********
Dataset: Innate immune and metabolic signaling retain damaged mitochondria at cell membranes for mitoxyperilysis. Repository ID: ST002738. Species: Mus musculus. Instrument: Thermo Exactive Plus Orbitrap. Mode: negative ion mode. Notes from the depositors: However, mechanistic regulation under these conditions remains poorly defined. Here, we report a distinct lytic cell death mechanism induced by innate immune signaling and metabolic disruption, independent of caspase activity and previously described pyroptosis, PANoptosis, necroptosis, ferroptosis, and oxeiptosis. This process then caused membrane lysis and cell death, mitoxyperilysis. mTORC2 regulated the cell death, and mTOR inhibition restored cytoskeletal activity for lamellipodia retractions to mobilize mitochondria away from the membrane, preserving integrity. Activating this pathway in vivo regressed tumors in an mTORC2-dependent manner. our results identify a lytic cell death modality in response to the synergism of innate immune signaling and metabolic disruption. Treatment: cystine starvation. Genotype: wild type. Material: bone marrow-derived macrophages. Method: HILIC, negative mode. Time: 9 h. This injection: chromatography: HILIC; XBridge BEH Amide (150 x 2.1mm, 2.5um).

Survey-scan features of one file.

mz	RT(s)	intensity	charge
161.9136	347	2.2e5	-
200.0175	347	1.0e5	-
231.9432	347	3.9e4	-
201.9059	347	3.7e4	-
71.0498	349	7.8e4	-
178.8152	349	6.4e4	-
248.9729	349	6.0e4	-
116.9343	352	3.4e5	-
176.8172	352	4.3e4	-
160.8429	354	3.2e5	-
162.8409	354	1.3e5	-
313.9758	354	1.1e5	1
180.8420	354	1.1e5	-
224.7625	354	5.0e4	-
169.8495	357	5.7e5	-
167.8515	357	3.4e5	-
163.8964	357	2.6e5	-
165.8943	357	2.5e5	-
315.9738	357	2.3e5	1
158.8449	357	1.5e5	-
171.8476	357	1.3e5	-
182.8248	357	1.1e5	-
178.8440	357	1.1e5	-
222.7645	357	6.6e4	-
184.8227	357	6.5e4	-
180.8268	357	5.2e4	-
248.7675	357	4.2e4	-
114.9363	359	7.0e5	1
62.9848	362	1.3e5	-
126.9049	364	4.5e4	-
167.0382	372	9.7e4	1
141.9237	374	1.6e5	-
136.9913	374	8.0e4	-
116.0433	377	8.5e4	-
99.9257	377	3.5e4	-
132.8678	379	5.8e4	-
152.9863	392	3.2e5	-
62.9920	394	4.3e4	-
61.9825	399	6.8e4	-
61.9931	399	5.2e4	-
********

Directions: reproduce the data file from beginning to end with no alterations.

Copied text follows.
Dataset: Innate immune and metabolic signaling retain damaged mitochondria at cell membranes for mitoxyperilysis. Repository ID: ST002738. Species: Mus musculus. Instrument: Thermo Exactive Plus Orbitrap. Mode: negative ion mode. Notes from the depositors: However, mechanistic regulation under these conditions remains poorly defined. Here, we report a distinct lytic cell death mechanism induced by innate immune signaling and metabolic disruption, independent of caspase activity and previously described pyroptosis, PANoptosis, necroptosis, ferroptosis, and oxeiptosis. This process then caused membrane lysis and cell death, mitoxyperilysis. mTORC2 regulated the cell death, and mTOR inhibition restored cytoskeletal activity for lamellipodia retractions to mobilize mitochondria away from the membrane, preserving integrity. Activating this pathway in vivo regressed tumors in an mTORC2-dependent manner. our results identify a lytic cell death modality in response to the synergism of innate immune signaling and metabolic disruption. Treatment: cystine starvation. Genotype: wild type. Material: bone marrow-derived macrophages. Method: HILIC, negative mode. Time: 9 h. This injection: chromatography: HILIC; XBridge BEH Amide (150 x 2.1mm, 2.5um).

Survey-scan features of one file.

mz	RT(s)	intensity	charge
161.9136	347	2.2e5	-
200.0175	347	1.0e5	-
231.9432	347	3.9e4	-
201.9059	347	3.7e4	-
71.0498	349	7.8e4	-
178.8152	349	6.4e4	-
248.9729	349	6.0e4	-
116.9343	352	3.4e5	-
176.8172	352	4.3e4	-
160.8429	354	3.2e5	-
162.8409	354	1.3e5	-
313.9758	354	1.1e5	1
180.8420	354	1.1e5	-
224.7625	354	5.0e4	-
169.8495	357	5.7e5	-
167.8515	357	3.4e5	-
163.8964	357	2.6e5	-
165.8943	357	2.5e5	-
315.9738	357	2.3e5	1
158.8449	357	1.5e5	-
171.8476	357	1.3e5	-
182.8248	357	1.1e5	-
178.8440	357	1.1e5	-
222.7645	357	6.6e4	-
184.8227	357	6.5e4	-
180.8268	357	5.2e4	-
248.7675	357	4.2e4	-
114.9363	359	7.0e5	1
62.9848	362	1.3e5	-
126.9049	364	4.5e4	-
167.0382	372	9.7e4	1
141.9237	374	1.6e5	-
136.9913	374	8.0e4	-
116.0433	377	8.5e4	-
99.9257	377	3.5e4	-
132.8678	379	5.8e4	-
152.9863	392	3.2e5	-
62.9920	394	4.3e4	-
61.9825	399	6.8e4	-
61.9931	399	5.2e4	-